Her husband behind bars, Spector's wife breaks silence

Rachelle Spector arrived for lunch at the Beverly Hills Hotel with one French-manicured hand gripping a hot pink BlackBerry. "I never know when he is going to be allowed to call," she said as she laid the mobile device carefully on a velvety banquette. "Whenever he calls, I answer."

Ten miles east of the swank restaurant's cloth napkins and chopped salad, her husband, Phil Spector, the record producer and, as of six weeks ago, convicted murderer, was in L.A. County Jail, the first leg of a 19-years-to-life sentence.

"He's locked in a 5-by-9 cell, 23 1/2 hours a day," Rachelle Spector said. "They treat people worse than animals. I want that known."

During Spector's criminal trials, his 28-year-old wife was a constant and colorful presence, striding the courthouse halls in stiletto heels and engaging in a series of public spats with perceived enemies, including the trial judge. But a gag order barred her from speaking to the media and she remained a mystery, her unwavering attendance at the proceedings raising the daily question: Why would a pretty young woman tie her fate to a much older man accused of murder?

With Spector's sentencing last week, the gag order vanished and Rachelle Spector stepped forward to talk about her marriage and her new roles as a spokeswoman for his cause, coordinator of his appeals and chief financial officer of his multimillion-dollar music businesses.

Former waitress

They are perhaps unlikely responsibilities for a former waitress who admits that she was not familiar with Spector, 69, or his music when they met six years ago in a West Hollywood restaurant. She knows their 41-year age difference and the fact that he married her while under indictment make many doubt the sincerity of their relationship.

"Younger woman, older man, gold digger, whatever," she said with a little laugh. "I don't take anything from my husband, and I never have. I'm a good person, but people don't see any of that or know how hard I work."

Some parts of Rachelle Spector do scream "trophy wife." She is a thin blond with a fondness for flawless makeup and close-fitting clothes. She wears a 9-carat diamond ring whose mere mention brings a joy to her face that other women might display when speaking of their children. "We designed it together," she squealed. Her background in modeling and her current aspiration to a singing career seem cliche for a decades-younger wife.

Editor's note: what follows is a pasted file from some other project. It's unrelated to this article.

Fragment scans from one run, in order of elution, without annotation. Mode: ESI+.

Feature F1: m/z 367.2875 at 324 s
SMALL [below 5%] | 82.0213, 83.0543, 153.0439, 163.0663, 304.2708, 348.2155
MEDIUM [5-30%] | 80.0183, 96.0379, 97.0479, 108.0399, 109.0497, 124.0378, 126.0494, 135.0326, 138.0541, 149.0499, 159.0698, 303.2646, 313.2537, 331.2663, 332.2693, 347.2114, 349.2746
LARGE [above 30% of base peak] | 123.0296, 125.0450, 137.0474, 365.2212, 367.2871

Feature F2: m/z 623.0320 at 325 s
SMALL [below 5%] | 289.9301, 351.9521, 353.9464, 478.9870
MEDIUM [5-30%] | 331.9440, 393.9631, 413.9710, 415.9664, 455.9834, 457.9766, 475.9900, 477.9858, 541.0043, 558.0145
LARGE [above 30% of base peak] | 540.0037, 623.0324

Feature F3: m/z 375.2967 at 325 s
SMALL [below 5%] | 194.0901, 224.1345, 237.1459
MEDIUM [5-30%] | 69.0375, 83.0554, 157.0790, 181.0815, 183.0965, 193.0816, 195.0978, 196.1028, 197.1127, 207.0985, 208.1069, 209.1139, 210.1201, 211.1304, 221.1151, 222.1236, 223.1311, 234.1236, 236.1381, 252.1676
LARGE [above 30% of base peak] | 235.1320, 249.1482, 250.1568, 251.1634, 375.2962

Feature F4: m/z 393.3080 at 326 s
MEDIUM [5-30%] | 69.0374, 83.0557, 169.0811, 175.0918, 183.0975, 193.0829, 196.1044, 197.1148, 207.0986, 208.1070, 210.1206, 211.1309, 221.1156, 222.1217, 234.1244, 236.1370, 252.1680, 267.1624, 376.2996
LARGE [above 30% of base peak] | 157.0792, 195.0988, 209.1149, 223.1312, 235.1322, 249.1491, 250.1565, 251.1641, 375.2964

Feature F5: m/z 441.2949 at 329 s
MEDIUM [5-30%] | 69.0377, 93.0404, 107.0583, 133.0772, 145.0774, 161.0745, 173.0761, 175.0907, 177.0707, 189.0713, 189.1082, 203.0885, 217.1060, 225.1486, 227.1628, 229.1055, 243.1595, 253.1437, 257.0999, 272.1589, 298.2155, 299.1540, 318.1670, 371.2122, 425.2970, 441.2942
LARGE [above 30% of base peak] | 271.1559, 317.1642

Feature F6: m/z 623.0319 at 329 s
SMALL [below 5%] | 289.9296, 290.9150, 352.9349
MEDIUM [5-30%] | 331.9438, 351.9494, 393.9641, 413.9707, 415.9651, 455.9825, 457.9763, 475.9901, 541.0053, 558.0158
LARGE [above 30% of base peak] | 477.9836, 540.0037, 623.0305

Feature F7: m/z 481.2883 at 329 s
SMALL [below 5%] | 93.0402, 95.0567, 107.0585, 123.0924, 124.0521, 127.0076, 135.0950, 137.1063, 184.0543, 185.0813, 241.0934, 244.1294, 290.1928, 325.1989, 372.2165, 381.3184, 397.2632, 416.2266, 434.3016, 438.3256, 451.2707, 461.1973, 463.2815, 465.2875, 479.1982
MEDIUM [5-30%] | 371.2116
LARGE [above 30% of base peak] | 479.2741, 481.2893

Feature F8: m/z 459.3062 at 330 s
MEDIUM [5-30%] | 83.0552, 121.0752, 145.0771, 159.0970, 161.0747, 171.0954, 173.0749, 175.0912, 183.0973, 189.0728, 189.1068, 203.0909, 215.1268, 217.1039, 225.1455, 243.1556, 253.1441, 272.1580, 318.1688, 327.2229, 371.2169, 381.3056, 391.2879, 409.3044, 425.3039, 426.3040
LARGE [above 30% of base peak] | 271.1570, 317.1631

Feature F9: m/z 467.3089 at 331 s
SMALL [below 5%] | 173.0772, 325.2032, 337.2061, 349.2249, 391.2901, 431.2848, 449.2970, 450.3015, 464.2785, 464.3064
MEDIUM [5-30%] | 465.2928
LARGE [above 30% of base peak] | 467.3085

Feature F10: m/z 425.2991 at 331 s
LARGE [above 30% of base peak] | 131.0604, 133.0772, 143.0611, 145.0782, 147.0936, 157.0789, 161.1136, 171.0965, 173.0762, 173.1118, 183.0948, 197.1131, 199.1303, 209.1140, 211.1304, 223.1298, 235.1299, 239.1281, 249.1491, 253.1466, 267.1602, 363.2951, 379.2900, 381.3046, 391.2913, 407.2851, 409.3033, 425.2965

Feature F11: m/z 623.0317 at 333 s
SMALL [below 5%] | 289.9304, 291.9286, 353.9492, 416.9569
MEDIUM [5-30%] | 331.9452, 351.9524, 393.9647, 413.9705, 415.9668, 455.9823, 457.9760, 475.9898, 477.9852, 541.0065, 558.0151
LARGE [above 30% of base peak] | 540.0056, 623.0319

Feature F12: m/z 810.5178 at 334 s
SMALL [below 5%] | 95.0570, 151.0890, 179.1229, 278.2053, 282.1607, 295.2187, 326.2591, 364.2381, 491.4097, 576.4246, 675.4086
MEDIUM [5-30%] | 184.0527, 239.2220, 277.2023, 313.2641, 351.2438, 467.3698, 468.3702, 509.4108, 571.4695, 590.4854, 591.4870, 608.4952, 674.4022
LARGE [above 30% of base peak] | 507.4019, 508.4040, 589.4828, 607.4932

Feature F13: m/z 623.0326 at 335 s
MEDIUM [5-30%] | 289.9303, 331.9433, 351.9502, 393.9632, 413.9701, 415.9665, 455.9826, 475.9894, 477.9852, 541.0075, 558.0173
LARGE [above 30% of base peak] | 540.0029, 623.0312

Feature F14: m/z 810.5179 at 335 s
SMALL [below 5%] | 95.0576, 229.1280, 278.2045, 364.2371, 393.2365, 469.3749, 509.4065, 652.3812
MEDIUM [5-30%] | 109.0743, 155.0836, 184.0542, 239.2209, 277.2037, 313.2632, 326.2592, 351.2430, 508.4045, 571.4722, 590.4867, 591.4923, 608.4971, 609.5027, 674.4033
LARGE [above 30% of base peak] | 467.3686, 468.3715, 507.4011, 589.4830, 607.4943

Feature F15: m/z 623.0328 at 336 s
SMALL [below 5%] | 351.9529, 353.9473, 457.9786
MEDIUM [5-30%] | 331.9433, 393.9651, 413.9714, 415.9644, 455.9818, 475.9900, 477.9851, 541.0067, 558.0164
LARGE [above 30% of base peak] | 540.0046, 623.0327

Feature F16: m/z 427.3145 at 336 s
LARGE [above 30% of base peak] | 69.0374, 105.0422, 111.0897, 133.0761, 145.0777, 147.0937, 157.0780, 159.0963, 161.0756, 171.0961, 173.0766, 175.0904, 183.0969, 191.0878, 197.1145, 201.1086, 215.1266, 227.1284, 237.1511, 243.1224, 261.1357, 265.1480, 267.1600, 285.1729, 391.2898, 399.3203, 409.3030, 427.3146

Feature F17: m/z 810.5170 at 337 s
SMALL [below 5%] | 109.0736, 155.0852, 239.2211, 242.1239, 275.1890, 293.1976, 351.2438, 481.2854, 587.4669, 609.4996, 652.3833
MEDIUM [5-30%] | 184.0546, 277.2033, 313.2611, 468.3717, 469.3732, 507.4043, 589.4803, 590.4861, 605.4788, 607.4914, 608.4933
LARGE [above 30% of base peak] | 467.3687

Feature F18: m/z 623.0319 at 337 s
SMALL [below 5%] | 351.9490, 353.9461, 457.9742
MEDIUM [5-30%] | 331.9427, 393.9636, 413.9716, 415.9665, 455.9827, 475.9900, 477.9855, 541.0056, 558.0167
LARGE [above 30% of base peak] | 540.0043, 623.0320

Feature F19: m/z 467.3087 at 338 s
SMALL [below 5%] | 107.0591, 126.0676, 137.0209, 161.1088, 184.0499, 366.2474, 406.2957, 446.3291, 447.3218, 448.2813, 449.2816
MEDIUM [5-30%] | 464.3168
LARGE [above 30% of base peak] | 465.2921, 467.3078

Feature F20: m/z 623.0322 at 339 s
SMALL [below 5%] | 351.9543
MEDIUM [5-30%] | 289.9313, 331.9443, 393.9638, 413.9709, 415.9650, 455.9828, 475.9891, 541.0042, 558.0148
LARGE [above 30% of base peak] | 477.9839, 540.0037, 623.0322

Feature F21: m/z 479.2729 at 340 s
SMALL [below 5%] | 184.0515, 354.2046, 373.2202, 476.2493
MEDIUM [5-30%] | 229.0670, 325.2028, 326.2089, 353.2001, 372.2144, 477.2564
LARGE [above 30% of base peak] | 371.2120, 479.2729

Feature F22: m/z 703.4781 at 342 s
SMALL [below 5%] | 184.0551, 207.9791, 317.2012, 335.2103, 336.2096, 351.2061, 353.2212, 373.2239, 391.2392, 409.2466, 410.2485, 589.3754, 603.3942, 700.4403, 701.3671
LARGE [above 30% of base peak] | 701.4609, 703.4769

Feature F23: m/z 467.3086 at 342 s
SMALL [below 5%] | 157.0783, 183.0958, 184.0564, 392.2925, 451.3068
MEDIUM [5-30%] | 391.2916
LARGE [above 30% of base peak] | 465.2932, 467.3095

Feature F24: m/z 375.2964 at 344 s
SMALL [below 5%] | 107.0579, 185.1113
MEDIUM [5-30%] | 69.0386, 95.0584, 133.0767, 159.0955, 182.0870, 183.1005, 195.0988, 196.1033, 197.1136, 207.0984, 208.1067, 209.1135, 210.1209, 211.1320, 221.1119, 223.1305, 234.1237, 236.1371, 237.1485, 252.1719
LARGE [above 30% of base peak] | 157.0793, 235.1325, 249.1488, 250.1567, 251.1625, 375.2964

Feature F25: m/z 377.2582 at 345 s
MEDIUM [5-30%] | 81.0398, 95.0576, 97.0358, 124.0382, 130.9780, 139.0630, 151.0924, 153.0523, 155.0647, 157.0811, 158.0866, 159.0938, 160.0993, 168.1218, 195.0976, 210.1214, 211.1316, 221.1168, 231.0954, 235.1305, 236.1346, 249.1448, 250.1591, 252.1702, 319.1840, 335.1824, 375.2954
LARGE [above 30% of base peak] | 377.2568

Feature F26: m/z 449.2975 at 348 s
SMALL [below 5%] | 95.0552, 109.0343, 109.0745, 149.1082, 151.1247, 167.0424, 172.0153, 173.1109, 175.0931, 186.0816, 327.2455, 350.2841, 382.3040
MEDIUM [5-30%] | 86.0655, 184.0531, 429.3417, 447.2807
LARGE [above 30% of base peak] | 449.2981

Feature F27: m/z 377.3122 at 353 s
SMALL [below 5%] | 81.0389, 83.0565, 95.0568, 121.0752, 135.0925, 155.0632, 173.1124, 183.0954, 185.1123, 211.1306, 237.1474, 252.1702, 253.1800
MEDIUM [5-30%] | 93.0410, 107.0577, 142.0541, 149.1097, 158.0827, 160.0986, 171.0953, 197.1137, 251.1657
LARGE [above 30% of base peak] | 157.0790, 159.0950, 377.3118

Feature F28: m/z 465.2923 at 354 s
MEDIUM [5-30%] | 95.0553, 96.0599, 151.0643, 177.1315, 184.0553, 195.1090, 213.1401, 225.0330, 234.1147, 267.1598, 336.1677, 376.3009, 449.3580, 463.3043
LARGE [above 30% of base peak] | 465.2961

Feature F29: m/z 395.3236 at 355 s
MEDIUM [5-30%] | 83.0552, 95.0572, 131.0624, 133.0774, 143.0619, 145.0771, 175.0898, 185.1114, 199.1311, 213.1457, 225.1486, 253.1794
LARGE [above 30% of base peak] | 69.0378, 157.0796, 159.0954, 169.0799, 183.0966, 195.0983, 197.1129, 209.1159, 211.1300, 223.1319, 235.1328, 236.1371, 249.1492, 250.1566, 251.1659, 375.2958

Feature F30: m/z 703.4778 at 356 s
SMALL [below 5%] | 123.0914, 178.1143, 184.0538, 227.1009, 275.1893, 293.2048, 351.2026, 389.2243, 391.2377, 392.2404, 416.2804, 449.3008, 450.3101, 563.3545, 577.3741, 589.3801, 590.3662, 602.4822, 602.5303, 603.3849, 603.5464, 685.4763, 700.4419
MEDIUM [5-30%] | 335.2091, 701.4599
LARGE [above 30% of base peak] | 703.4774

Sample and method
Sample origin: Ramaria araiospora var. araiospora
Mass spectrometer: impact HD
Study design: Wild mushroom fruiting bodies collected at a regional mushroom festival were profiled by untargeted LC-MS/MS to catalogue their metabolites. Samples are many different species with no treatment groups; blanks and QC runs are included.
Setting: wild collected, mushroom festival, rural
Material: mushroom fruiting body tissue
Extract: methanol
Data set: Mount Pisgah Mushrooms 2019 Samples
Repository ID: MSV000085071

But there is also much about her that doesn't square with an unlined face chasing dollars. There is the almost masculine toughness that made Spector's bodyguards seem superfluous. "I can weed whack. Rip out walls. Lay tile," she said when discussing her favorite pastimes. She can be shockingly blunt. "We had sex. We were doing it all the time," she said when asked about rumors that her marriage was a business arrangement. And her approach to shopping is more T.J. Maxx than Fred Segal. Sitting two booths away from "Project Runway's" Heidi Klum at lunch, she bragged that her own pantsuit was 10 years old.

"I've had this since high school," she said proudly.

Most of all, there is the fact that her supposed meal ticket is gone, and so is much of his money. Under the terms of his sentence for the murder of actress Lana Clarkson, Spector will not be eligible for parole until 2028, when he is 88. He spent millions on his defense, and will spend more on his appeals. Rachelle Spector lives alone in the heavily mortgaged Alhambra mansion where Clarkson was shot on Feb. 3, 2003.

She would prefer selling the house, which is in need of repairs, and moving into an apartment, but her husband wants to keep the residence.

Rachelle Spector said royalties from Spector's work with acts including the Beatles, the Ronettes and Tina Turner have dropped significantly from the 1990s, when he was earning more than $1 million a year. The company that administers his catalog "takes most of the royalties at this point," she said. It is difficult to verify her statements, and with a civil lawsuit by Clarkson's mother pending, Spector has reason to minimize his wealth.

Spector's daughter, Nicole, who at 26 is two years younger than her stepmother, described her relationship with Rachelle Spector as "amicable" and said she respected the care shown her father.